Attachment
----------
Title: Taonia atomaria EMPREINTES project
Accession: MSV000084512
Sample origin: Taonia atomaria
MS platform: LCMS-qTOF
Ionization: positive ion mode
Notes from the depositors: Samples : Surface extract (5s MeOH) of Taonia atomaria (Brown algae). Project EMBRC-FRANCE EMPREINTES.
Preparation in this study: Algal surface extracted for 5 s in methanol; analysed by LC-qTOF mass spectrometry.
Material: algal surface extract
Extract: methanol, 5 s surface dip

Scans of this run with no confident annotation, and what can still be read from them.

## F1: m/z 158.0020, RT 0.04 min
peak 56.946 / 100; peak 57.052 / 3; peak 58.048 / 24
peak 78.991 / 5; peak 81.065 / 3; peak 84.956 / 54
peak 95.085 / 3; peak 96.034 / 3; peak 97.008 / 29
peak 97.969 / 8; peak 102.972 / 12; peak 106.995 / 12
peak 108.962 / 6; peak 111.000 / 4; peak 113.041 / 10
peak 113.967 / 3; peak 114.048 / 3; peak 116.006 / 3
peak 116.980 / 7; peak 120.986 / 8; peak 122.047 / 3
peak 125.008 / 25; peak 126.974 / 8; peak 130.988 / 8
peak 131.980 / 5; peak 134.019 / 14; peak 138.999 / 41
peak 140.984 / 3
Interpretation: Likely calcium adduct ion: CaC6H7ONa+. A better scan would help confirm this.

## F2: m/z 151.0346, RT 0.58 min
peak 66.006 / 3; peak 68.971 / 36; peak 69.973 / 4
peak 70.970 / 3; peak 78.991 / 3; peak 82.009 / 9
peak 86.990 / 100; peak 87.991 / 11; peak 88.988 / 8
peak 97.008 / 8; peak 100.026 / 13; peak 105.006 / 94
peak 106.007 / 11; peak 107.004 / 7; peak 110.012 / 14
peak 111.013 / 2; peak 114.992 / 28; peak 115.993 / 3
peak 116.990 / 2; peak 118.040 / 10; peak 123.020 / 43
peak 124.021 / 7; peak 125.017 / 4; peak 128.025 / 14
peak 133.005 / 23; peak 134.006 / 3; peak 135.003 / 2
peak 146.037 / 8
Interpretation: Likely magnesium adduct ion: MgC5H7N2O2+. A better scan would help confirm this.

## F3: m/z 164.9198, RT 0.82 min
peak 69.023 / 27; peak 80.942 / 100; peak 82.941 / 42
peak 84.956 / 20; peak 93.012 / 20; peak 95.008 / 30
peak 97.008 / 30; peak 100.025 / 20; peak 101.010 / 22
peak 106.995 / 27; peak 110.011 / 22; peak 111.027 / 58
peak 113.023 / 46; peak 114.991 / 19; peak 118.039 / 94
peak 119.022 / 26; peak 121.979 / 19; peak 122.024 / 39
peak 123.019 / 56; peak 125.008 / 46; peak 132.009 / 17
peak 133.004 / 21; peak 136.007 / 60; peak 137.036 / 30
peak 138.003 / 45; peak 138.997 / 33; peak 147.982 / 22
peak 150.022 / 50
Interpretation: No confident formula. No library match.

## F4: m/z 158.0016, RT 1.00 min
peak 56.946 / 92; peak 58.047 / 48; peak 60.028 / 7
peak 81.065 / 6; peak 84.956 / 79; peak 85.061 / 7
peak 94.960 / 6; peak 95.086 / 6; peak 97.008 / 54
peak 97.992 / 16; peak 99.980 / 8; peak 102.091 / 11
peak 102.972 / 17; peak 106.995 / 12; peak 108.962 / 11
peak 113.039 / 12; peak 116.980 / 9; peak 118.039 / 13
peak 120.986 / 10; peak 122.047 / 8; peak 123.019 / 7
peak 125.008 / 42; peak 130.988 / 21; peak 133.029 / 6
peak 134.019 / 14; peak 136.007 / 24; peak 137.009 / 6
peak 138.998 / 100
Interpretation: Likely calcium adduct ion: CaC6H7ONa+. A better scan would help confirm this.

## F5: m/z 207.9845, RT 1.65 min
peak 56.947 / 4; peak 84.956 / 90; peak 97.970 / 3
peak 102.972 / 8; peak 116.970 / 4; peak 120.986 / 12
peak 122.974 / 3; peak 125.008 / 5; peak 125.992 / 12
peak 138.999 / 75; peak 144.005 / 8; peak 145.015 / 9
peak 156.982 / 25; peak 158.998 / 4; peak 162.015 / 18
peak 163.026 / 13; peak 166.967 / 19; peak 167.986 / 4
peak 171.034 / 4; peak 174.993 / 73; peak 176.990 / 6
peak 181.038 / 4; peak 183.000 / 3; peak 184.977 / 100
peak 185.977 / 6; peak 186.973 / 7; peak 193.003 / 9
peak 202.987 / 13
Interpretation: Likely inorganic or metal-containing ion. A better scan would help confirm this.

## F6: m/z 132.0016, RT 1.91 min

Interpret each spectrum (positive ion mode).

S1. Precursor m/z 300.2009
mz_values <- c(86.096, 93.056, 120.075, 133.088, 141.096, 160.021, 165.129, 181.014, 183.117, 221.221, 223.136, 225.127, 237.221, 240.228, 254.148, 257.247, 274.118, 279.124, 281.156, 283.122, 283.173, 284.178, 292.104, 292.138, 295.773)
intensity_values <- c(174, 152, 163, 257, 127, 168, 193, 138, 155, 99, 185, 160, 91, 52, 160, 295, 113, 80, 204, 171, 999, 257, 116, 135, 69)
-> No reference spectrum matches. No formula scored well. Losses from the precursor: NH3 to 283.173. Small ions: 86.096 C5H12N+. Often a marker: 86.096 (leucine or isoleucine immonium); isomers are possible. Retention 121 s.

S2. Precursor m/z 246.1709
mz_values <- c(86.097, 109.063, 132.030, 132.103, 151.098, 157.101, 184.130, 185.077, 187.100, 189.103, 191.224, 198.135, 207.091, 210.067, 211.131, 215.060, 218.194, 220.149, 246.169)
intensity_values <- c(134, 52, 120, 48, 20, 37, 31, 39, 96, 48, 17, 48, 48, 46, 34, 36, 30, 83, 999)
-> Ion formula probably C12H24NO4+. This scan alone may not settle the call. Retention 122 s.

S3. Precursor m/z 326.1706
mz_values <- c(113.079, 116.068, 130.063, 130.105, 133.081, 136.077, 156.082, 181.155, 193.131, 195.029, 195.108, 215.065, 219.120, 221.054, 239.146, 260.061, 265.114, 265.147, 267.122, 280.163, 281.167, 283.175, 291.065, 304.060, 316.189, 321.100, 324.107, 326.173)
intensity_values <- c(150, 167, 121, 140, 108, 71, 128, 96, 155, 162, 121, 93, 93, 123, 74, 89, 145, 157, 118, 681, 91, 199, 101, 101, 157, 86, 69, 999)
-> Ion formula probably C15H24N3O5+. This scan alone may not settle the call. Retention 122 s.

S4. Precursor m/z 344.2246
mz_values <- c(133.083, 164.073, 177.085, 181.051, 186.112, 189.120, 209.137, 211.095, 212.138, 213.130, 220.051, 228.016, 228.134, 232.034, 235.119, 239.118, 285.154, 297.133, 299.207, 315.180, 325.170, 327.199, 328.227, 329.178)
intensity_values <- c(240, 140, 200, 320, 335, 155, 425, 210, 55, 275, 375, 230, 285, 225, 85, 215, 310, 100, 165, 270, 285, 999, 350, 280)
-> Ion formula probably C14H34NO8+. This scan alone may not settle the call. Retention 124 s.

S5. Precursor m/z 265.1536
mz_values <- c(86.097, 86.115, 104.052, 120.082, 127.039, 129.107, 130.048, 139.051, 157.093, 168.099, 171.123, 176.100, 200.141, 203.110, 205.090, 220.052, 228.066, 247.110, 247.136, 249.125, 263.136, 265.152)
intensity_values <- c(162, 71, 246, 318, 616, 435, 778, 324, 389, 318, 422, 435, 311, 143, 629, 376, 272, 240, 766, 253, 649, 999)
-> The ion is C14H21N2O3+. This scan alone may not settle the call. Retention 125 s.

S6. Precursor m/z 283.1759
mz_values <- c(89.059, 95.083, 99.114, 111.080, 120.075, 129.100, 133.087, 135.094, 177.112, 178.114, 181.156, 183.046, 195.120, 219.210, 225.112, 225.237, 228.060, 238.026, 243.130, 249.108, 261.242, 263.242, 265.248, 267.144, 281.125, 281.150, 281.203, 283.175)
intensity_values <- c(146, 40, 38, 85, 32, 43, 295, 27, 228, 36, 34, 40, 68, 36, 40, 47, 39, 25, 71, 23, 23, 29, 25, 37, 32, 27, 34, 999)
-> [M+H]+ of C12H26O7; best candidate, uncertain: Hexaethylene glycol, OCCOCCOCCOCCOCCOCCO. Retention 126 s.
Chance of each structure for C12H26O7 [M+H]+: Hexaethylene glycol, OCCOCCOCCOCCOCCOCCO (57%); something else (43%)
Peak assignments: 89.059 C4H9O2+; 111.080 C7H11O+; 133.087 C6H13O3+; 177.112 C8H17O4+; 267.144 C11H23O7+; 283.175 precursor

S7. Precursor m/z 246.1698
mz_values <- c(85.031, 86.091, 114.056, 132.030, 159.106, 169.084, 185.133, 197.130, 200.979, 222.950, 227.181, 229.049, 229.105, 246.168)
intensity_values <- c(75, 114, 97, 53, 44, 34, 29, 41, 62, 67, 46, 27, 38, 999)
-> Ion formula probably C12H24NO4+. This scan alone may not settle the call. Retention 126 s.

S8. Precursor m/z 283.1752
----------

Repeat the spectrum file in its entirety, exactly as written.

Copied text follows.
Title: Taonia atomaria EMPREINTES project
Accession: MSV000084512
Sample origin: Taonia atomaria
MS platform: LCMS-qTOF
Ionization: positive ion mode
Notes from the depositors: Samples : Surface extract (5s MeOH) of Taonia atomaria (Brown algae). Project EMBRC-FRANCE EMPREINTES.
Preparation in this study: Algal surface extracted for 5 s in methanol; analysed by LC-qTOF mass spectrometry.
Material: algal surface extract
Extract: methanol, 5 s surface dip

Scans of this run with no confident annotation, and what can still be read from them.

## F1: m/z 158.0020, RT 0.04 min
peak 56.946 / 100; peak 57.052 / 3; peak 58.048 / 24
peak 78.991 / 5; peak 81.065 / 3; peak 84.956 / 54
peak 95.085 / 3; peak 96.034 / 3; peak 97.008 / 29
peak 97.969 / 8; peak 102.972 / 12; peak 106.995 / 12
peak 108.962 / 6; peak 111.000 / 4; peak 113.041 / 10
peak 113.967 / 3; peak 114.048 / 3; peak 116.006 / 3
peak 116.980 / 7; peak 120.986 / 8; peak 122.047 / 3
peak 125.008 / 25; peak 126.974 / 8; peak 130.988 / 8
peak 131.980 / 5; peak 134.019 / 14; peak 138.999 / 41
peak 140.984 / 3
Interpretation: Likely calcium adduct ion: CaC6H7ONa+. A better scan would help confirm this.

## F2: m/z 151.0346, RT 0.58 min
peak 66.006 / 3; peak 68.971 / 36; peak 69.973 / 4
peak 70.970 / 3; peak 78.991 / 3; peak 82.009 / 9
peak 86.990 / 100; peak 87.991 / 11; peak 88.988 / 8
peak 97.008 / 8; peak 100.026 / 13; peak 105.006 / 94
peak 106.007 / 11; peak 107.004 / 7; peak 110.012 / 14
peak 111.013 / 2; peak 114.992 / 28; peak 115.993 / 3
peak 116.990 / 2; peak 118.040 / 10; peak 123.020 / 43
peak 124.021 / 7; peak 125.017 / 4; peak 128.025 / 14
peak 133.005 / 23; peak 134.006 / 3; peak 135.003 / 2
peak 146.037 / 8
Interpretation: Likely magnesium adduct ion: MgC5H7N2O2+. A better scan would help confirm this.

## F3: m/z 164.9198, RT 0.82 min
peak 69.023 / 27; peak 80.942 / 100; peak 82.941 / 42
peak 84.956 / 20; peak 93.012 / 20; peak 95.008 / 30
peak 97.008 / 30; peak 100.025 / 20; peak 101.010 / 22
peak 106.995 / 27; peak 110.011 / 22; peak 111.027 / 58
peak 113.023 / 46; peak 114.991 / 19; peak 118.039 / 94
peak 119.022 / 26; peak 121.979 / 19; peak 122.024 / 39
peak 123.019 / 56; peak 125.008 / 46; peak 132.009 / 17
peak 133.004 / 21; peak 136.007 / 60; peak 137.036 / 30
peak 138.003 / 45; peak 138.997 / 33; peak 147.982 / 22
peak 150.022 / 50
Interpretation: No confident formula. No library match.

## F4: m/z 158.0016, RT 1.00 min
peak 56.946 / 92; peak 58.047 / 48; peak 60.028 / 7
peak 81.065 / 6; peak 84.956 / 79; peak 85.061 / 7
peak 94.960 / 6; peak 95.086 / 6; peak 97.008 / 54
peak 97.992 / 16; peak 99.980 / 8; peak 102.091 / 11
peak 102.972 / 17; peak 106.995 / 12; peak 108.962 / 11
peak 113.039 / 12; peak 116.980 / 9; peak 118.039 / 13
peak 120.986 / 10; peak 122.047 / 8; peak 123.019 / 7
peak 125.008 / 42; peak 130.988 / 21; peak 133.029 / 6
peak 134.019 / 14; peak 136.007 / 24; peak 137.009 / 6
peak 138.998 / 100
Interpretation: Likely calcium adduct ion: CaC6H7ONa+. A better scan would help confirm this.

## F5: m/z 207.9845, RT 1.65 min
peak 56.947 / 4; peak 84.956 / 90; peak 97.970 / 3
peak 102.972 / 8; peak 116.970 / 4; peak 120.986 / 12
peak 122.974 / 3; peak 125.008 / 5; peak 125.992 / 12
peak 138.999 / 75; peak 144.005 / 8; peak 145.015 / 9
peak 156.982 / 25; peak 158.998 / 4; peak 162.015 / 18
peak 163.026 / 13; peak 166.967 / 19; peak 167.986 / 4
peak 171.034 / 4; peak 174.993 / 73; peak 176.990 / 6
peak 181.038 / 4; peak 183.000 / 3; peak 184.977 / 100
peak 185.977 / 6; peak 186.973 / 7; peak 193.003 / 9
peak 202.987 / 13
Interpretation: Likely inorganic or metal-containing ion. A better scan would help confirm this.

## F6: m/z 132.0016, RT 1.91 min

Interpret each spectrum (positive ion mode).

S1. Precursor m/z 300.2009
mz_values <- c(86.096, 93.056, 120.075, 133.088, 141.096, 160.021, 165.129, 181.014, 183.117, 221.221, 223.136, 225.127, 237.221, 240.228, 254.148, 257.247, 274.118, 279.124, 281.156, 283.122, 283.173, 284.178, 292.104, 292.138, 295.773)
intensity_values <- c(174, 152, 163, 257, 127, 168, 193, 138, 155, 99, 185, 160, 91, 52, 160, 295, 113, 80, 204, 171, 999, 257, 116, 135, 69)
-> No reference spectrum matches. No formula scored well. Losses from the precursor: NH3 to 283.173. Small ions: 86.096 C5H12N+. Often a marker: 86.096 (leucine or isoleucine immonium); isomers are possible. Retention 121 s.

S2. Precursor m/z 246.1709
mz_values <- c(86.097, 109.063, 132.030, 132.103, 151.098, 157.101, 184.130, 185.077, 187.100, 189.103, 191.224, 198.135, 207.091, 210.067, 211.131, 215.060, 218.194, 220.149, 246.169)
intensity_values <- c(134, 52, 120, 48, 20, 37, 31, 39, 96, 48, 17, 48, 48, 46, 34, 36, 30, 83, 999)
-> Ion formula probably C12H24NO4+. This scan alone may not settle the call. Retention 122 s.

S3. Precursor m/z 326.1706
mz_values <- c(113.079, 116.068, 130.063, 130.105, 133.081, 136.077, 156.082, 181.155, 193.131, 195.029, 195.108, 215.065, 219.120, 221.054, 239.146, 260.061, 265.114, 265.147, 267.122, 280.163, 281.167, 283.175, 291.065, 304.060, 316.189, 321.100, 324.107, 326.173)
intensity_values <- c(150, 167, 121, 140, 108, 71, 128, 96, 155, 162, 121, 93, 93, 123, 74, 89, 145, 157, 118, 681, 91, 199, 101, 101, 157, 86, 69, 999)
-> Ion formula probably C15H24N3O5+. This scan alone may not settle the call. Retention 122 s.

S4. Precursor m/z 344.2246
mz_values <- c(133.083, 164.073, 177.085, 181.051, 186.112, 189.120, 209.137, 211.095, 212.138, 213.130, 220.051, 228.016, 228.134, 232.034, 235.119, 239.118, 285.154, 297.133, 299.207, 315.180, 325.170, 327.199, 328.227, 329.178)
intensity_values <- c(240, 140, 200, 320, 335, 155, 425, 210, 55, 275, 375, 230, 285, 225, 85, 215, 310, 100, 165, 270, 285, 999, 350, 280)
-> Ion formula probably C14H34NO8+. This scan alone may not settle the call. Retention 124 s.

S5. Precursor m/z 265.1536
mz_values <- c(86.097, 86.115, 104.052, 120.082, 127.039, 129.107, 130.048, 139.051, 157.093, 168.099, 171.123, 176.100, 200.141, 203.110, 205.090, 220.052, 228.066, 247.110, 247.136, 249.125, 263.136, 265.152)
intensity_values <- c(162, 71, 246, 318, 616, 435, 778, 324, 389, 318, 422, 435, 311, 143, 629, 376, 272, 240, 766, 253, 649, 999)
-> The ion is C14H21N2O3+. This scan alone may not settle the call. Retention 125 s.

S6. Precursor m/z 283.1759
mz_values <- c(89.059, 95.083, 99.114, 111.080, 120.075, 129.100, 133.087, 135.094, 177.112, 178.114, 181.156, 183.046, 195.120, 219.210, 225.112, 225.237, 228.060, 238.026, 243.130, 249.108, 261.242, 263.242, 265.248, 267.144, 281.125, 281.150, 281.203, 283.175)
intensity_values <- c(146, 40, 38, 85, 32, 43, 295, 27, 228, 36, 34, 40, 68, 36, 40, 47, 39, 25, 71, 23, 23, 29, 25, 37, 32, 27, 34, 999)
-> [M+H]+ of C12H26O7; best candidate, uncertain: Hexaethylene glycol, OCCOCCOCCOCCOCCOCCO. Retention 126 s.
Chance of each structure for C12H26O7 [M+H]+: Hexaethylene glycol, OCCOCCOCCOCCOCCOCCO (57%); something else (43%)
Peak assignments: 89.059 C4H9O2+; 111.080 C7H11O+; 133.087 C6H13O3+; 177.112 C8H17O4+; 267.144 C11H23O7+; 283.175 precursor

S7. Precursor m/z 246.1698
mz_values <- c(85.031, 86.091, 114.056, 132.030, 159.106, 169.084, 185.133, 197.130, 200.979, 222.950, 227.181, 229.049, 229.105, 246.168)
intensity_values <- c(75, 114, 97, 53, 44, 34, 29, 41, 62, 67, 46, 27, 38, 999)
-> Ion formula probably C12H24NO4+. This scan alone may not settle the call. Retention 126 s.

S8. Precursor m/z 283.1752